Here's how it all went down. Ingredients used:
Cleaning and trimming the mackerel...I've got 1 pound of mackerel pieces:
Handsome looking fish, isn't it? I trimmed off some of the fatty belly meat and a few fins. Rinsed the fish and peeled off some gristly looking stuff.
There's all the fish. Really, a fine looking specimen. Only a slight, pleasant odor. I love the stripes on the back of the fish. Set the fish aside.

Measure out 1.5 cups of sake, 1 cup of mirin and 2/3 cup of dark soy sauce. This is a double recipe.

Finely cut 4 tablespoons of ginger.

At this point, I was optimistic. I figured that the simmering technique and the ginger would eliminate any sort of overly fishy flavor.

Find a pan large enough to easily accommodate the fish fillets. Pour in the sake and bring to a simmer. Lay in the fish, skin side up. Bring the liquid back to a boil. Pour in the mirin and soy sauce. Add the ginger. Bring back up to a boil.
Sprinkle in two pinches of sugar and allow to cook over high heat for 10 minutes. Then you're done!
So, umm, how was it? To be blunt, I found it nearly inedible for a number of reasons. First of all, I hate picking around tiny fish bones when I'm eating. It's annoying. Second, I ain't down with the skin. Finally, it still had a fairly intense fish flavor. Just take a look at the thick layer of fat on the fish:So. What to do. Throwing it away would have been too easy. I decided on picking the bones out, removing the skin and getting rid of the overtly fatty pieces, such as this brown piece of oily fish:Now, I know that some people probably consider this sort of thing a delicacy so if I've offended you, sorry. Here's the carnage.
The palatable pieces:
I poured over the leftover simmering liquid and am hoping that it will overpower the natural fish flavor:
So, as you can see, not everything is sugar and spice at TBCC. There will be failures. However, I'm going to chalk this up as a learning experience and not let it affect my desire to cook fish.

Time- 20 minutes.
Food Cost-
Mackerel- $7.00
Incidentals- $1.00
Total- $8.00 I think I can probably get three meals out of this in its current form. So $2.66 per serving

Katsudon (Pork Cutlet on Rice)


An unequivocal success. Well, except for the price but that can be remedied by better shopping. On my NYC trip, I enjoyed Oyako-don, a dish of rice with a chicken and egg topping. Katsudon is a derivative of that style of dish...keep the rice and egg topping but add a fried pork cutlet. How can you go wrong? Well, lemme tell you...you CAN'T.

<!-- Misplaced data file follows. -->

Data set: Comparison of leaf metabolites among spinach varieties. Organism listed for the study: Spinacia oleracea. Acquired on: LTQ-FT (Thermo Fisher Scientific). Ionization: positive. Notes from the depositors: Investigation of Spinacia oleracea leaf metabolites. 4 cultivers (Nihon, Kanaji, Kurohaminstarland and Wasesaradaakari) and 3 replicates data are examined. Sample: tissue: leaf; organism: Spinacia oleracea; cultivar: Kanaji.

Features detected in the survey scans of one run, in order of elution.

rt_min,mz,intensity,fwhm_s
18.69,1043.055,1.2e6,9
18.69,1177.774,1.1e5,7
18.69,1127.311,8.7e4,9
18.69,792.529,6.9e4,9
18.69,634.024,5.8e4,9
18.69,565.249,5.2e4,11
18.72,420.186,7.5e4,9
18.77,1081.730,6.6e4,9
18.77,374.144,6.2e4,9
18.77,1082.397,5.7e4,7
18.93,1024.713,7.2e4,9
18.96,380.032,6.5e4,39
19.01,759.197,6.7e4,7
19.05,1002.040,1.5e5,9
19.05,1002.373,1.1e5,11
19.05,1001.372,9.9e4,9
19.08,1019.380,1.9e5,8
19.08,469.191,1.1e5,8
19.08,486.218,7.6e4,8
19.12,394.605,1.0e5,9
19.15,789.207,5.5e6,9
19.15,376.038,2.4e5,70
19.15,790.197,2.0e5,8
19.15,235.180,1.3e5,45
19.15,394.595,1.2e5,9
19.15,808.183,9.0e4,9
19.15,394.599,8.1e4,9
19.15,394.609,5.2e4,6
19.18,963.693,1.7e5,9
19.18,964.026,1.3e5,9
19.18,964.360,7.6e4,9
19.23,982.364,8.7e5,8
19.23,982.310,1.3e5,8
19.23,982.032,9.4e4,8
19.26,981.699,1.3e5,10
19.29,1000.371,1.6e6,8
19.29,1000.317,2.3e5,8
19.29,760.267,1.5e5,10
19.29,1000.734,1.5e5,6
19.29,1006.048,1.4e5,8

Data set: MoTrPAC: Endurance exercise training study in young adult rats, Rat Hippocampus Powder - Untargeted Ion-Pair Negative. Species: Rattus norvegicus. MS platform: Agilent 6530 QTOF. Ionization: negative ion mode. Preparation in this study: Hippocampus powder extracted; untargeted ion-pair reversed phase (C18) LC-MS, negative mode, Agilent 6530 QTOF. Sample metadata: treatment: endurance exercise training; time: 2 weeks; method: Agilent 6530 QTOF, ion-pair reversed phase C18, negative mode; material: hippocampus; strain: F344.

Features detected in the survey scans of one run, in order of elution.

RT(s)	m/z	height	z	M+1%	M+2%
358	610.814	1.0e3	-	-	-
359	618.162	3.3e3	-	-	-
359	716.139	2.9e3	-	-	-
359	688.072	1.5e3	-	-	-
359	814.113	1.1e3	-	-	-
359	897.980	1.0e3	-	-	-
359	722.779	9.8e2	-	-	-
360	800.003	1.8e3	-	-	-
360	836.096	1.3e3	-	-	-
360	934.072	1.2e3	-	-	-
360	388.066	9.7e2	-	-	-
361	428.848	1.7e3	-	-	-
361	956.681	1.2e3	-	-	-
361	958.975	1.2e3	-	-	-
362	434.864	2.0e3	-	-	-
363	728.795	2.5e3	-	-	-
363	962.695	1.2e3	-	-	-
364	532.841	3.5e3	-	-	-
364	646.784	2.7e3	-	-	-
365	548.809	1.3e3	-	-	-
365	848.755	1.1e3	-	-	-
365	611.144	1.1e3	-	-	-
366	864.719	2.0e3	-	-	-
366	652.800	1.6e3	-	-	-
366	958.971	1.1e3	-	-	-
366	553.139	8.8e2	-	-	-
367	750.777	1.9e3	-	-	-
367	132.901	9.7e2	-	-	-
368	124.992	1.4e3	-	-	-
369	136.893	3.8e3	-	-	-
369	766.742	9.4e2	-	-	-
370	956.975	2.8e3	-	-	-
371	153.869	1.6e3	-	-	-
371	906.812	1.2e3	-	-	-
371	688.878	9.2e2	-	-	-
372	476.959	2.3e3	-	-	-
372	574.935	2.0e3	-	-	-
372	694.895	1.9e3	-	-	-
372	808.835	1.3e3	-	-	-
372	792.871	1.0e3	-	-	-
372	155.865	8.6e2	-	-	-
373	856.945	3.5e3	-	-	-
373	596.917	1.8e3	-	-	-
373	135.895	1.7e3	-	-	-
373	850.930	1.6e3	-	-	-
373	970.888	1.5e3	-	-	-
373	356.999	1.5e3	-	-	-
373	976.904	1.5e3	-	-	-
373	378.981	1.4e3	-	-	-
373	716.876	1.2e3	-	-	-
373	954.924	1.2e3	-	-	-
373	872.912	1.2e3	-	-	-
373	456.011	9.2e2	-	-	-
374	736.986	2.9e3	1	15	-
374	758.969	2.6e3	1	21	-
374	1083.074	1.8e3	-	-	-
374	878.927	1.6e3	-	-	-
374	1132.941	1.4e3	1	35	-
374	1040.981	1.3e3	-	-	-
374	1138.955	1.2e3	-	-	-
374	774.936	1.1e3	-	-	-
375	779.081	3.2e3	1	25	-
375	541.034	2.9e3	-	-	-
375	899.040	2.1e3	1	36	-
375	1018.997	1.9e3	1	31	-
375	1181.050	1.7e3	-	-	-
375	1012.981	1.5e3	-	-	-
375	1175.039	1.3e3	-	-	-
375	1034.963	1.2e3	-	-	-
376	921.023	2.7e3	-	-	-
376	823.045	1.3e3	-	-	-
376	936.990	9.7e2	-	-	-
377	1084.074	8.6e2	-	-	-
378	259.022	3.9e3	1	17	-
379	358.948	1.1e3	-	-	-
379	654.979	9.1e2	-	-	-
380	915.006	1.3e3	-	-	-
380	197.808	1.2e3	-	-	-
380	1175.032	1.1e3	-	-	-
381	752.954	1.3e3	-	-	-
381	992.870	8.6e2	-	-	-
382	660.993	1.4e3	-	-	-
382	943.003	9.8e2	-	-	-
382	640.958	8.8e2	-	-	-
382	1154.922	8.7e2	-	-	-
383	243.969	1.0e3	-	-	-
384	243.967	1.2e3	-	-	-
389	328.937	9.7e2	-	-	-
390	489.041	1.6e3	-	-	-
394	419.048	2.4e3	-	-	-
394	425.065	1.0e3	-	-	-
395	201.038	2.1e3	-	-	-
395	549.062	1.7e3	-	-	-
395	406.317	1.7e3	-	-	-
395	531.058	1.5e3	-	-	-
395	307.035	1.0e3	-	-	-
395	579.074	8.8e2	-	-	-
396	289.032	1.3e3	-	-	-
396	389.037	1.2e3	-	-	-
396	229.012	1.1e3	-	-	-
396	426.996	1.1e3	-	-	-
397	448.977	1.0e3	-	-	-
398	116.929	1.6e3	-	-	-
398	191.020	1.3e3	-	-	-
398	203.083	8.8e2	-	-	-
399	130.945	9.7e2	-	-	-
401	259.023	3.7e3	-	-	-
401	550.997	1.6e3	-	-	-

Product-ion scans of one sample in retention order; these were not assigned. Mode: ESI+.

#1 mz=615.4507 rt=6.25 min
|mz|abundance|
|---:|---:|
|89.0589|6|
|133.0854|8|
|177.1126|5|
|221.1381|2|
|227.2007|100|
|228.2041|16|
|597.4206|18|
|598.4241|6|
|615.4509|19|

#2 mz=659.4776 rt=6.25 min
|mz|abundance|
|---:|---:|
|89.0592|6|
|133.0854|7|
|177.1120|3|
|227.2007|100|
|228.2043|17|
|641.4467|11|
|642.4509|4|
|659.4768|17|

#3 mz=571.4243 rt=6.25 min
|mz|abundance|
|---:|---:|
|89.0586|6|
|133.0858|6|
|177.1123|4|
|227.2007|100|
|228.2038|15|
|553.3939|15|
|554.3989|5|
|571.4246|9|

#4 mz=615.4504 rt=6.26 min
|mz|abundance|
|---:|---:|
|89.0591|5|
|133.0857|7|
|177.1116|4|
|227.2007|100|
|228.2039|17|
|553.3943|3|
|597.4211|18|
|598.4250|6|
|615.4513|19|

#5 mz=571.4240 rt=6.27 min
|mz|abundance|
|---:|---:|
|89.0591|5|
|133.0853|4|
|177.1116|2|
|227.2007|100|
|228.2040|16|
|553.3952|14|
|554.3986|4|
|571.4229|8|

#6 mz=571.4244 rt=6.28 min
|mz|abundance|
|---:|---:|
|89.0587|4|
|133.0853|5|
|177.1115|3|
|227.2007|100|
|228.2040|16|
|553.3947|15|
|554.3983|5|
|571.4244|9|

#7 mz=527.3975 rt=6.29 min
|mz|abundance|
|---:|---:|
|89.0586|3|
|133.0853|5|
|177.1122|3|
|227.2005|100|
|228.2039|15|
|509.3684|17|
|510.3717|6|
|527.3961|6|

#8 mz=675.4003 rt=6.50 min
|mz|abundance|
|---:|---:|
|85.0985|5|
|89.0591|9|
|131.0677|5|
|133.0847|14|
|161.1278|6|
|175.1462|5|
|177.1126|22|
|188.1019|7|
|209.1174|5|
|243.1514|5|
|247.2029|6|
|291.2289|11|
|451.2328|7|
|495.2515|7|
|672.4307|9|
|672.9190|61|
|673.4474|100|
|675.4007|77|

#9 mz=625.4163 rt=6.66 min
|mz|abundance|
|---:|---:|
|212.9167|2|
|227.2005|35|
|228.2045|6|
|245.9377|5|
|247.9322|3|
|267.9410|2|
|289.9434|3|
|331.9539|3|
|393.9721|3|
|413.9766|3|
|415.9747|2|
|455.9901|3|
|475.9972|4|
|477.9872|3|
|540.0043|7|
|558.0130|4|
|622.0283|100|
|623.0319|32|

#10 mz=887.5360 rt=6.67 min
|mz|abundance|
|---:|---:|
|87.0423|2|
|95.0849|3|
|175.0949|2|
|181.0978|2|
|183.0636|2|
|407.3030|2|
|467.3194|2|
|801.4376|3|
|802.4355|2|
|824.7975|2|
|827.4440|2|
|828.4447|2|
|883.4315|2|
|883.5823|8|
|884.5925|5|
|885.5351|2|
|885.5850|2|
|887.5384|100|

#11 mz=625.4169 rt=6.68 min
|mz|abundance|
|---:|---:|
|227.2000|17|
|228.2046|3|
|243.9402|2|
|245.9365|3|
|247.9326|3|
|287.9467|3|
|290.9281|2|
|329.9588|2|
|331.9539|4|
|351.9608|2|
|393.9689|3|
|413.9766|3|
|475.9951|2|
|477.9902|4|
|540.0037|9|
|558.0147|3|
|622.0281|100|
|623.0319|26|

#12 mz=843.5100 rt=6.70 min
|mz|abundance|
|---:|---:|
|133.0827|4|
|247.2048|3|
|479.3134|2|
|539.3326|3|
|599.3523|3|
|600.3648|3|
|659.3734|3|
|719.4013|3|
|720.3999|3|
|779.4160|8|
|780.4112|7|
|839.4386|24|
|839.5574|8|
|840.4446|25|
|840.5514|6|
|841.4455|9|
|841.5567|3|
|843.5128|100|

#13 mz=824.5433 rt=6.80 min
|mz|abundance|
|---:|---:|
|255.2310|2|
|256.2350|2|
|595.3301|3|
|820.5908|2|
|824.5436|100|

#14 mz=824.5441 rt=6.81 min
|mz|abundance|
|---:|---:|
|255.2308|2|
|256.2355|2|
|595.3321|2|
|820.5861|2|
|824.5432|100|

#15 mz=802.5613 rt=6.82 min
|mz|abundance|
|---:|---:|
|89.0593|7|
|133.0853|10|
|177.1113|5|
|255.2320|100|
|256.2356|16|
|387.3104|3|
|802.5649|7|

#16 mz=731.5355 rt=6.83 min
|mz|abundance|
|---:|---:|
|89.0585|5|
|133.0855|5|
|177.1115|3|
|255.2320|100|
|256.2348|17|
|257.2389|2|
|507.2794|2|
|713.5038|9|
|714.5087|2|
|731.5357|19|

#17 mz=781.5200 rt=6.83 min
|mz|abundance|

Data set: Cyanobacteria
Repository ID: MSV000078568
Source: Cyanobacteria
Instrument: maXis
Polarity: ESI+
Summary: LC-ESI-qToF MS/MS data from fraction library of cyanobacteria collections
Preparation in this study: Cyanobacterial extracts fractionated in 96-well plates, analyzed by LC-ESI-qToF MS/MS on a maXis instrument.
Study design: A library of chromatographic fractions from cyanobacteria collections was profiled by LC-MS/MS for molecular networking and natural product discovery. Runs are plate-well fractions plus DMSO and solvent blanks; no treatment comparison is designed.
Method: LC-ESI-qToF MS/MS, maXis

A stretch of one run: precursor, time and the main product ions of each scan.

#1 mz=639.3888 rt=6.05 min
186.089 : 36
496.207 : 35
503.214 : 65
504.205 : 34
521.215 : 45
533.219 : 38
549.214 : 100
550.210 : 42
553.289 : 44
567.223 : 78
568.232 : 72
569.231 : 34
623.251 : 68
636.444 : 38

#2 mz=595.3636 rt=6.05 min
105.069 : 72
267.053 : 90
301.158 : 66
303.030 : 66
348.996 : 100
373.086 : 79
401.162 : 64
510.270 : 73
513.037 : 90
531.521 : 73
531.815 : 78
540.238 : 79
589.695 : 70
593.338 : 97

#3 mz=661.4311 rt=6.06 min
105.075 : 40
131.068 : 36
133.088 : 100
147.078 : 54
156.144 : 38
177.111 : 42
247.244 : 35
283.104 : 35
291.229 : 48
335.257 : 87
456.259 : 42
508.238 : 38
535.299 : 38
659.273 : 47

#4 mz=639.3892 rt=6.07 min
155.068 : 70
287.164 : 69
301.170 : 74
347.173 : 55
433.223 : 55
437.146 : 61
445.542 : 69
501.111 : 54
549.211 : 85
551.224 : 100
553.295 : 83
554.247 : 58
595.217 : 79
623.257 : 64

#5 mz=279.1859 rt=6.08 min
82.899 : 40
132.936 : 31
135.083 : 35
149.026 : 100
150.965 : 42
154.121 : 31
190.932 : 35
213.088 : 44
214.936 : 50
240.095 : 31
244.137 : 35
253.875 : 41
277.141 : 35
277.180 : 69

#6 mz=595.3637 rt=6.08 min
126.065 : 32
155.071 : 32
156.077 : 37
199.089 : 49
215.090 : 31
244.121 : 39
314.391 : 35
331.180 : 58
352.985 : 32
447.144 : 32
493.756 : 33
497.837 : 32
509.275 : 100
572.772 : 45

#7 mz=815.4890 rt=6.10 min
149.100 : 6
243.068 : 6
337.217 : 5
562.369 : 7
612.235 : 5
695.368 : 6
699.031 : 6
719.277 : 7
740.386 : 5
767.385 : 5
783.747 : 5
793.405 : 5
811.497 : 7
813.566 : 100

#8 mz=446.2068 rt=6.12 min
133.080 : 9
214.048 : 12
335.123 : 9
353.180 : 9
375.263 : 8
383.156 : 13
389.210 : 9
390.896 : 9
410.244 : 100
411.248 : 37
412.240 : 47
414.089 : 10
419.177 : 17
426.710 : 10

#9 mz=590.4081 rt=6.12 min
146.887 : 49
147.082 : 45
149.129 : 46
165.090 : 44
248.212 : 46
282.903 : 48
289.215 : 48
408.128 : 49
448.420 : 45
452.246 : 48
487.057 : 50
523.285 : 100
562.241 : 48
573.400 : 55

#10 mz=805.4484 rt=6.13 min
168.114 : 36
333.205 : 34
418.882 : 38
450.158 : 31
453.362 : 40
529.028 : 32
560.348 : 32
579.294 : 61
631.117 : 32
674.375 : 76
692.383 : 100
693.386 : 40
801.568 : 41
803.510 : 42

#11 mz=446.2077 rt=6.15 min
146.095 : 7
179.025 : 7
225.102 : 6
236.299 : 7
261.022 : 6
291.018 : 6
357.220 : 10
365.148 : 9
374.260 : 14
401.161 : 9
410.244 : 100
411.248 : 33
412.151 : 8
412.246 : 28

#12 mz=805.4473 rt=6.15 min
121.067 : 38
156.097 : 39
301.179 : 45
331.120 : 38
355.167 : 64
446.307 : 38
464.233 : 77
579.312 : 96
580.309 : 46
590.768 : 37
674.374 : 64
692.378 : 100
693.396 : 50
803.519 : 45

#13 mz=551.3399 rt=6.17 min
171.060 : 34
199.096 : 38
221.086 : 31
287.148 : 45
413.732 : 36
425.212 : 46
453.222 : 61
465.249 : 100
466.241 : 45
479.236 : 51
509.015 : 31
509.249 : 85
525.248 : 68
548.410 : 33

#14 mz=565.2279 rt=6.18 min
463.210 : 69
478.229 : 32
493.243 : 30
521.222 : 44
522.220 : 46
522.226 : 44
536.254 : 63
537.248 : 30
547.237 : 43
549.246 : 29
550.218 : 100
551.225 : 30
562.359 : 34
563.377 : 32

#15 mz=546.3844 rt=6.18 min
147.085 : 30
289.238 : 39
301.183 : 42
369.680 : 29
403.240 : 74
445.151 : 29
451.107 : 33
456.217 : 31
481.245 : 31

To the recipe! I used Japanese Cooking A Simple Art.

Have fresh, hot rice ready and waiting.

A 6 oz. Kurobuta pork cutlet.Score the fat so the cutlet doesn't curl when you fry it. Generously salt and pepper the cutlet. Dredge in flour, egg and bread crumbs. Here's a pretty good webpage to help you through that. I can't remember the French term for the technique, anyone want to jog my memory? I used panko bread crumbs.
Set the cutlet aside while you do the rest of your prep work.

Slice a small, white onion into thin slices. Slice 4 green onions into 1.5 inch lengths.

Combine 2.5 cups of dashi, 7 tablespoons of mirin, 3 tablespoons of light soy sauce, and 3 tablespoons of dark soy sauce.

Beat 6 eggs.
You can simultaneously fry the pork cutlet AND make the sauce, but it's easier to fry the pork cutlet first and then make the egg mixture. The pork is fine if it sits for a few minutes while you cook the egg.

So. Heat up oil to 350 degrees. A candy thermometer will help here. CAREFULLY place the cutlet into the hot oil. It's gonna sizzle.
After a few minutes, maybe two, flip the pork chop.
God damn. Look at that delicious golden brown color. Cook for another two minutes. My cooking timings are somewhat iffy...I overcooked my chop by a little bit. The finished product:Set aside while you make the egg mixture. Feel free to use a wire rack so the underside of the pork doesn't steam and get soggy.

Saute the thinly sliced onion (NOT the green onion) until wilted and slightly transluscent.
Add the green onion and the dashi, mirin, soy mixture and bring to a simmer.
When simmering, pour in the egg. This is where I made an error. Allow the egg mixture to set...and then give it a stir and turn off the heat. I made the mistake of stirring too early so I ended up with something akin to egg drop soup. Oops. I will do better next time. This quantity of egg mixture/dashi is intended for four servings...I made the full quantity because I didn't feel like doing the measurement conversions for one serving.

Time to assemble the dish. Slice up the fried pork chop.
Add rice to a large bowl.Ladle some egg/onion mixture over the rice. Remember to get some of the broth to help season the rice.
Arrange pork cutlet on top.

Time- About 25 minutes total.
Food Cost-
Cutlet- $3.50...kinda expensive, i know, but i will buy cheaper pork next time
Eggs- $1.00
Incidentals- $1.00
So, the cutlet is $3.50, the egg mixture is $2.00/4 servings so $4.00 for my serving.